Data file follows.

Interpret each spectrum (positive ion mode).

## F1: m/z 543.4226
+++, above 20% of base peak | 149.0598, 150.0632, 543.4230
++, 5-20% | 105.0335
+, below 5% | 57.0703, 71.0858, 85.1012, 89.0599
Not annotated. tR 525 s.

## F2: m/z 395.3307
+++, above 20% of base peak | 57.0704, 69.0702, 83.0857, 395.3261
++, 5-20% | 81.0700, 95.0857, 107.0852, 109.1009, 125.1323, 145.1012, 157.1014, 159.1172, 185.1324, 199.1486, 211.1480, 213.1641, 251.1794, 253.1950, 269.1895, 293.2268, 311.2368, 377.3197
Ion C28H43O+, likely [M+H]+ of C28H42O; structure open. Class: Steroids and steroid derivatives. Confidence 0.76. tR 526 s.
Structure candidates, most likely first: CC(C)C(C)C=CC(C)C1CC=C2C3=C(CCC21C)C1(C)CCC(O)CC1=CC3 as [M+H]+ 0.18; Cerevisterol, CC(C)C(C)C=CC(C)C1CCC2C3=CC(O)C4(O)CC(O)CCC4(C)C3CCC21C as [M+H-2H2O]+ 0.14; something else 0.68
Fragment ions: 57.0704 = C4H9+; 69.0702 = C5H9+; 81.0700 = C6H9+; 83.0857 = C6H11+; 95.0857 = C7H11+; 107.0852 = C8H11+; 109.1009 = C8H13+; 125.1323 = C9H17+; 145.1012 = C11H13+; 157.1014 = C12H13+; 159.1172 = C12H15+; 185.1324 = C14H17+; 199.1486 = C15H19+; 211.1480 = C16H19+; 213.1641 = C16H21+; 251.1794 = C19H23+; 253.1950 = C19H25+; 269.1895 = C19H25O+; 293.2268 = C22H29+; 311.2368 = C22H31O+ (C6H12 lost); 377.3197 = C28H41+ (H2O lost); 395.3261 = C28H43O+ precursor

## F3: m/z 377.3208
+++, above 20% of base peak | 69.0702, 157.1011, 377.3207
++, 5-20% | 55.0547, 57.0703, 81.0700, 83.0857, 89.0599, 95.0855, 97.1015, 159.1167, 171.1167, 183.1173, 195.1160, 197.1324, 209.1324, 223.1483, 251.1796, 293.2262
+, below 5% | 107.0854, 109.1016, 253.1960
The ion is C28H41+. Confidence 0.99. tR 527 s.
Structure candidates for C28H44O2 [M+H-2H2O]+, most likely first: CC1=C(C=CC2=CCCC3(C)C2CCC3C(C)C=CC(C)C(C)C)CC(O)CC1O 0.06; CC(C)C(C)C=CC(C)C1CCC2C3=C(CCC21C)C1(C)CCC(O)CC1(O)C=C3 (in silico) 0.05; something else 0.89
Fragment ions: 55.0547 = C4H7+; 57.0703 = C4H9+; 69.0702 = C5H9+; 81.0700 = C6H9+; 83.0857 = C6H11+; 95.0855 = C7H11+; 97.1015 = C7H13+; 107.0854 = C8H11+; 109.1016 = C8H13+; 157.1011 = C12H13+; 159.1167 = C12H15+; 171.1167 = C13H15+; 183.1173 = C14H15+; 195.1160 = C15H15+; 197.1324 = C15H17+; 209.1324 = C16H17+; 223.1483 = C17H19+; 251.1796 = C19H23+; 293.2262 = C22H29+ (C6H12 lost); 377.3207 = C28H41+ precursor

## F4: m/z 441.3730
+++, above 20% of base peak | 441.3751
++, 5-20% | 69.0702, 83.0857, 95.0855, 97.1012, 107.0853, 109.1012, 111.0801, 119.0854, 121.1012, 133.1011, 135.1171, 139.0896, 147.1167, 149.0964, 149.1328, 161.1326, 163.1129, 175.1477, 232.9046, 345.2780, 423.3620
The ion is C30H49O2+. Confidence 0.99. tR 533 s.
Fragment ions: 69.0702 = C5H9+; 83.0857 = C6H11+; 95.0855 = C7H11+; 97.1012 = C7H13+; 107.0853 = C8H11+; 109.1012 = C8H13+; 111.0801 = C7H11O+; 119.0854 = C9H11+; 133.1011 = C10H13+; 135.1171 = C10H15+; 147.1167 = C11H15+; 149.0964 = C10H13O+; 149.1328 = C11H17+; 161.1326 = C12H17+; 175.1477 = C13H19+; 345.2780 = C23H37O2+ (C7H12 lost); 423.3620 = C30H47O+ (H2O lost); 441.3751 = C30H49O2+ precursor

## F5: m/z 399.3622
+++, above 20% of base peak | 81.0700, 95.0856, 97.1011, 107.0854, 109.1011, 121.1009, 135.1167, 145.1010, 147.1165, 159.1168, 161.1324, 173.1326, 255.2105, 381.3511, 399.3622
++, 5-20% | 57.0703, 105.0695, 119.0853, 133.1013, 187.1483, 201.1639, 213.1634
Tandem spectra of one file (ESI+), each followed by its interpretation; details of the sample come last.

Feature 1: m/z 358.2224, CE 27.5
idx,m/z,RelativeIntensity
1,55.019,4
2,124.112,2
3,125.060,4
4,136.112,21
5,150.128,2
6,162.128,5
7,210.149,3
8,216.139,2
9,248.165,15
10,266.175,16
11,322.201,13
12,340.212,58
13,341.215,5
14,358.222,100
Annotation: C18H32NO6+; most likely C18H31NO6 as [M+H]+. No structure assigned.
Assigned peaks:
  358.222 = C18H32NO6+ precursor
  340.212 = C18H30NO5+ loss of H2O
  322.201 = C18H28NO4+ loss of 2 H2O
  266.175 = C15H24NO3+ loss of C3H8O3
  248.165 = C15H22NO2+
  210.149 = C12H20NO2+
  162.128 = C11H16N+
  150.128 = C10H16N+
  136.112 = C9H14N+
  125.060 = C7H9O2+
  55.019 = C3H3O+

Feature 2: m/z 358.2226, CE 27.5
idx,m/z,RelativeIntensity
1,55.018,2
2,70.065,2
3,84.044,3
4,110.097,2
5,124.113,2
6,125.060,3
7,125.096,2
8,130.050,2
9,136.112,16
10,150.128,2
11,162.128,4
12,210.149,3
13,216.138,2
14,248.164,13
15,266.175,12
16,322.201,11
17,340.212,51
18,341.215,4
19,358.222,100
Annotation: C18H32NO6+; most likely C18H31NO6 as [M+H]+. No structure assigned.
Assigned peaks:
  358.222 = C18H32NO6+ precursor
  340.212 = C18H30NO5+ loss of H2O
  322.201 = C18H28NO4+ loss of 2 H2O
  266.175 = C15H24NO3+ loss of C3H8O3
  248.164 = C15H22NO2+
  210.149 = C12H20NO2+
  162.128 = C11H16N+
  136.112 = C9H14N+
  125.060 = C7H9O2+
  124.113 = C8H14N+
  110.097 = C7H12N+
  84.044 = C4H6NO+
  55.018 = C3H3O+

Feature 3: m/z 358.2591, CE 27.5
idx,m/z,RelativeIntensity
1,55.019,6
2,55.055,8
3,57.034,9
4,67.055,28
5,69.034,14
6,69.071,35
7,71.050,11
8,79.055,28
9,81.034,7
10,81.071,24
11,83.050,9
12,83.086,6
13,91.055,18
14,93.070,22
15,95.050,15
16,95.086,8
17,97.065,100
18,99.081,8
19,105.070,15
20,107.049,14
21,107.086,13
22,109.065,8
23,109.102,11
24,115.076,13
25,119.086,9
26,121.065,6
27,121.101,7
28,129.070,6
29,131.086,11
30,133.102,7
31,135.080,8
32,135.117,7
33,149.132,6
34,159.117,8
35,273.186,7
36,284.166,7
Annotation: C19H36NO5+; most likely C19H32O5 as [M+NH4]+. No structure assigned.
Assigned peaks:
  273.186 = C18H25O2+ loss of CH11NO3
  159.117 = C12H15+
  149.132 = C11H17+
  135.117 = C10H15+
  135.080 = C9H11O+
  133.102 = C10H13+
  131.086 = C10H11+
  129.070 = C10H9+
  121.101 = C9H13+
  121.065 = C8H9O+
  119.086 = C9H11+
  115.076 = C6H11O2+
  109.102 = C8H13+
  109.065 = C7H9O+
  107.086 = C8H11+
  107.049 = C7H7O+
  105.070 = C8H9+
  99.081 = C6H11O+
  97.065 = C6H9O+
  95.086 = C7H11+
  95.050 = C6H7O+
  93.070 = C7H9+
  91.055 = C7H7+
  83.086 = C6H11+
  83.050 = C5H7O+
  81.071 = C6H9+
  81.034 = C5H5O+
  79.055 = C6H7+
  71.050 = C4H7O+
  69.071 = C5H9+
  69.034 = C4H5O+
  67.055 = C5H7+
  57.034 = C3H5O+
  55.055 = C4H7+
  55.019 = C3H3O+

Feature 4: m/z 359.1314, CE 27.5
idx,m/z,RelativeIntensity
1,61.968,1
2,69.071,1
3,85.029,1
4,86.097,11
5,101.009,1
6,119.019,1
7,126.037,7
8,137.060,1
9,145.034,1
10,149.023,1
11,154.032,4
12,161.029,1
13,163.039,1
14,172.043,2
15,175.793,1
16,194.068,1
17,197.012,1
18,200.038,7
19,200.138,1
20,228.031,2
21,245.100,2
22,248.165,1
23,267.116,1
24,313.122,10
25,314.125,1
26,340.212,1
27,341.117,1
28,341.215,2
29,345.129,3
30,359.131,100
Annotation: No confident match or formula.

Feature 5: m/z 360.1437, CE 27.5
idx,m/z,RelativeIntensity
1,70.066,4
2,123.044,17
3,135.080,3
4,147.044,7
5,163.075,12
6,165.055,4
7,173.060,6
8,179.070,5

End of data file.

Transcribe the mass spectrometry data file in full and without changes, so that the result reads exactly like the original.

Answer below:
Interpret each spectrum (positive ion mode).

## F1: m/z 543.4226
+++, above 20% of base peak | 149.0598, 150.0632, 543.4230
++, 5-20% | 105.0335
+, below 5% | 57.0703, 71.0858, 85.1012, 89.0599
Not annotated. tR 525 s.

## F2: m/z 395.3307
+++, above 20% of base peak | 57.0704, 69.0702, 83.0857, 395.3261
++, 5-20% | 81.0700, 95.0857, 107.0852, 109.1009, 125.1323, 145.1012, 157.1014, 159.1172, 185.1324, 199.1486, 211.1480, 213.1641, 251.1794, 253.1950, 269.1895, 293.2268, 311.2368, 377.3197
Ion C28H43O+, likely [M+H]+ of C28H42O; structure open. Class: Steroids and steroid derivatives. Confidence 0.76. tR 526 s.
Structure candidates, most likely first: CC(C)C(C)C=CC(C)C1CC=C2C3=C(CCC21C)C1(C)CCC(O)CC1=CC3 as [M+H]+ 0.18; Cerevisterol, CC(C)C(C)C=CC(C)C1CCC2C3=CC(O)C4(O)CC(O)CCC4(C)C3CCC21C as [M+H-2H2O]+ 0.14; something else 0.68
Fragment ions: 57.0704 = C4H9+; 69.0702 = C5H9+; 81.0700 = C6H9+; 83.0857 = C6H11+; 95.0857 = C7H11+; 107.0852 = C8H11+; 109.1009 = C8H13+; 125.1323 = C9H17+; 145.1012 = C11H13+; 157.1014 = C12H13+; 159.1172 = C12H15+; 185.1324 = C14H17+; 199.1486 = C15H19+; 211.1480 = C16H19+; 213.1641 = C16H21+; 251.1794 = C19H23+; 253.1950 = C19H25+; 269.1895 = C19H25O+; 293.2268 = C22H29+; 311.2368 = C22H31O+ (C6H12 lost); 377.3197 = C28H41+ (H2O lost); 395.3261 = C28H43O+ precursor

## F3: m/z 377.3208
+++, above 20% of base peak | 69.0702, 157.1011, 377.3207
++, 5-20% | 55.0547, 57.0703, 81.0700, 83.0857, 89.0599, 95.0855, 97.1015, 159.1167, 171.1167, 183.1173, 195.1160, 197.1324, 209.1324, 223.1483, 251.1796, 293.2262
+, below 5% | 107.0854, 109.1016, 253.1960
The ion is C28H41+. Confidence 0.99. tR 527 s.
Structure candidates for C28H44O2 [M+H-2H2O]+, most likely first: CC1=C(C=CC2=CCCC3(C)C2CCC3C(C)C=CC(C)C(C)C)CC(O)CC1O 0.06; CC(C)C(C)C=CC(C)C1CCC2C3=C(CCC21C)C1(C)CCC(O)CC1(O)C=C3 (in silico) 0.05; something else 0.89
Fragment ions: 55.0547 = C4H7+; 57.0703 = C4H9+; 69.0702 = C5H9+; 81.0700 = C6H9+; 83.0857 = C6H11+; 95.0855 = C7H11+; 97.1015 = C7H13+; 107.0854 = C8H11+; 109.1016 = C8H13+; 157.1011 = C12H13+; 159.1167 = C12H15+; 171.1167 = C13H15+; 183.1173 = C14H15+; 195.1160 = C15H15+; 197.1324 = C15H17+; 209.1324 = C16H17+; 223.1483 = C17H19+; 251.1796 = C19H23+; 293.2262 = C22H29+ (C6H12 lost); 377.3207 = C28H41+ precursor

## F4: m/z 441.3730
+++, above 20% of base peak | 441.3751
++, 5-20% | 69.0702, 83.0857, 95.0855, 97.1012, 107.0853, 109.1012, 111.0801, 119.0854, 121.1012, 133.1011, 135.1171, 139.0896, 147.1167, 149.0964, 149.1328, 161.1326, 163.1129, 175.1477, 232.9046, 345.2780, 423.3620
The ion is C30H49O2+. Confidence 0.99. tR 533 s.
Fragment ions: 69.0702 = C5H9+; 83.0857 = C6H11+; 95.0855 = C7H11+; 97.1012 = C7H13+; 107.0853 = C8H11+; 109.1012 = C8H13+; 111.0801 = C7H11O+; 119.0854 = C9H11+; 133.1011 = C10H13+; 135.1171 = C10H15+; 147.1167 = C11H15+; 149.0964 = C10H13O+; 149.1328 = C11H17+; 161.1326 = C12H17+; 175.1477 = C13H19+; 345.2780 = C23H37O2+ (C7H12 lost); 423.3620 = C30H47O+ (H2O lost); 441.3751 = C30H49O2+ precursor

## F5: m/z 399.3622
+++, above 20% of base peak | 81.0700, 95.0856, 97.1011, 107.0854, 109.1011, 121.1009, 135.1167, 145.1010, 147.1165, 159.1168, 161.1324, 173.1326, 255.2105, 381.3511, 399.3622
++, 5-20% | 57.0703, 105.0695, 119.0853, 133.1013, 187.1483, 201.1639, 213.1634
Tandem spectra of one file (ESI+), each followed by its interpretation; details of the sample come last.

Feature 1: m/z 358.2224, CE 27.5
idx,m/z,RelativeIntensity
1,55.019,4
2,124.112,2
3,125.060,4
4,136.112,21
5,150.128,2
6,162.128,5
7,210.149,3
8,216.139,2
9,248.165,15
10,266.175,16
11,322.201,13
12,340.212,58
13,341.215,5
14,358.222,100
Annotation: C18H32NO6+; most likely C18H31NO6 as [M+H]+. No structure assigned.
Assigned peaks:
  358.222 = C18H32NO6+ precursor
  340.212 = C18H30NO5+ loss of H2O
  322.201 = C18H28NO4+ loss of 2 H2O
  266.175 = C15H24NO3+ loss of C3H8O3
  248.165 = C15H22NO2+
  210.149 = C12H20NO2+
  162.128 = C11H16N+
  150.128 = C10H16N+
  136.112 = C9H14N+
  125.060 = C7H9O2+
  55.019 = C3H3O+

Feature 2: m/z 358.2226, CE 27.5
idx,m/z,RelativeIntensity
1,55.018,2
2,70.065,2
3,84.044,3
4,110.097,2
5,124.113,2
6,125.060,3
7,125.096,2
8,130.050,2
9,136.112,16
10,150.128,2
11,162.128,4
12,210.149,3
13,216.138,2
14,248.164,13
15,266.175,12
16,322.201,11
17,340.212,51
18,341.215,4
19,358.222,100
Annotation: C18H32NO6+; most likely C18H31NO6 as [M+H]+. No structure assigned.
Assigned peaks:
  358.222 = C18H32NO6+ precursor
  340.212 = C18H30NO5+ loss of H2O
  322.201 = C18H28NO4+ loss of 2 H2O
  266.175 = C15H24NO3+ loss of C3H8O3
  248.164 = C15H22NO2+
  210.149 = C12H20NO2+
  162.128 = C11H16N+
  136.112 = C9H14N+
  125.060 = C7H9O2+
  124.113 = C8H14N+
  110.097 = C7H12N+
  84.044 = C4H6NO+
  55.018 = C3H3O+

Feature 3: m/z 358.2591, CE 27.5
idx,m/z,RelativeIntensity
1,55.019,6
2,55.055,8
3,57.034,9
4,67.055,28
5,69.034,14
6,69.071,35
7,71.050,11
8,79.055,28
9,81.034,7
10,81.071,24
11,83.050,9
12,83.086,6
13,91.055,18
14,93.070,22
15,95.050,15
16,95.086,8
17,97.065,100
18,99.081,8
19,105.070,15
20,107.049,14
21,107.086,13
22,109.065,8
23,109.102,11
24,115.076,13
25,119.086,9
26,121.065,6
27,121.101,7
28,129.070,6
29,131.086,11
30,133.102,7
31,135.080,8
32,135.117,7
33,149.132,6
34,159.117,8
35,273.186,7
36,284.166,7
Annotation: C19H36NO5+; most likely C19H32O5 as [M+NH4]+. No structure assigned.
Assigned peaks:
  273.186 = C18H25O2+ loss of CH11NO3
  159.117 = C12H15+
  149.132 = C11H17+
  135.117 = C10H15+
  135.080 = C9H11O+
  133.102 = C10H13+
  131.086 = C10H11+
  129.070 = C10H9+
  121.101 = C9H13+
  121.065 = C8H9O+
  119.086 = C9H11+
  115.076 = C6H11O2+
  109.102 = C8H13+
  109.065 = C7H9O+
  107.086 = C8H11+
  107.049 = C7H7O+
  105.070 = C8H9+
  99.081 = C6H11O+
  97.065 = C6H9O+
  95.086 = C7H11+
  95.050 = C6H7O+
  93.070 = C7H9+
  91.055 = C7H7+
  83.086 = C6H11+
  83.050 = C5H7O+
  81.071 = C6H9+
  81.034 = C5H5O+
  79.055 = C6H7+
  71.050 = C4H7O+
  69.071 = C5H9+
  69.034 = C4H5O+
  67.055 = C5H7+
  57.034 = C3H5O+
  55.055 = C4H7+
  55.019 = C3H3O+

Feature 4: m/z 359.1314, CE 27.5
idx,m/z,RelativeIntensity
1,61.968,1
2,69.071,1
3,85.029,1
4,86.097,11
5,101.009,1
6,119.019,1
7,126.037,7
8,137.060,1
9,145.034,1
10,149.023,1
11,154.032,4
12,161.029,1
13,163.039,1
14,172.043,2
15,175.793,1
16,194.068,1
17,197.012,1
18,200.038,7
19,200.138,1
20,228.031,2
21,245.100,2
22,248.165,1
23,267.116,1
24,313.122,10
25,314.125,1
26,340.212,1
27,341.117,1
28,341.215,2
29,345.129,3
30,359.131,100
Annotation: No confident match or formula.

Feature 5: m/z 360.1437, CE 27.5
idx,m/z,RelativeIntensity
1,70.066,4
2,123.044,17
3,135.080,3
4,147.044,7
5,163.075,12
6,165.055,4
7,173.060,6
8,179.070,5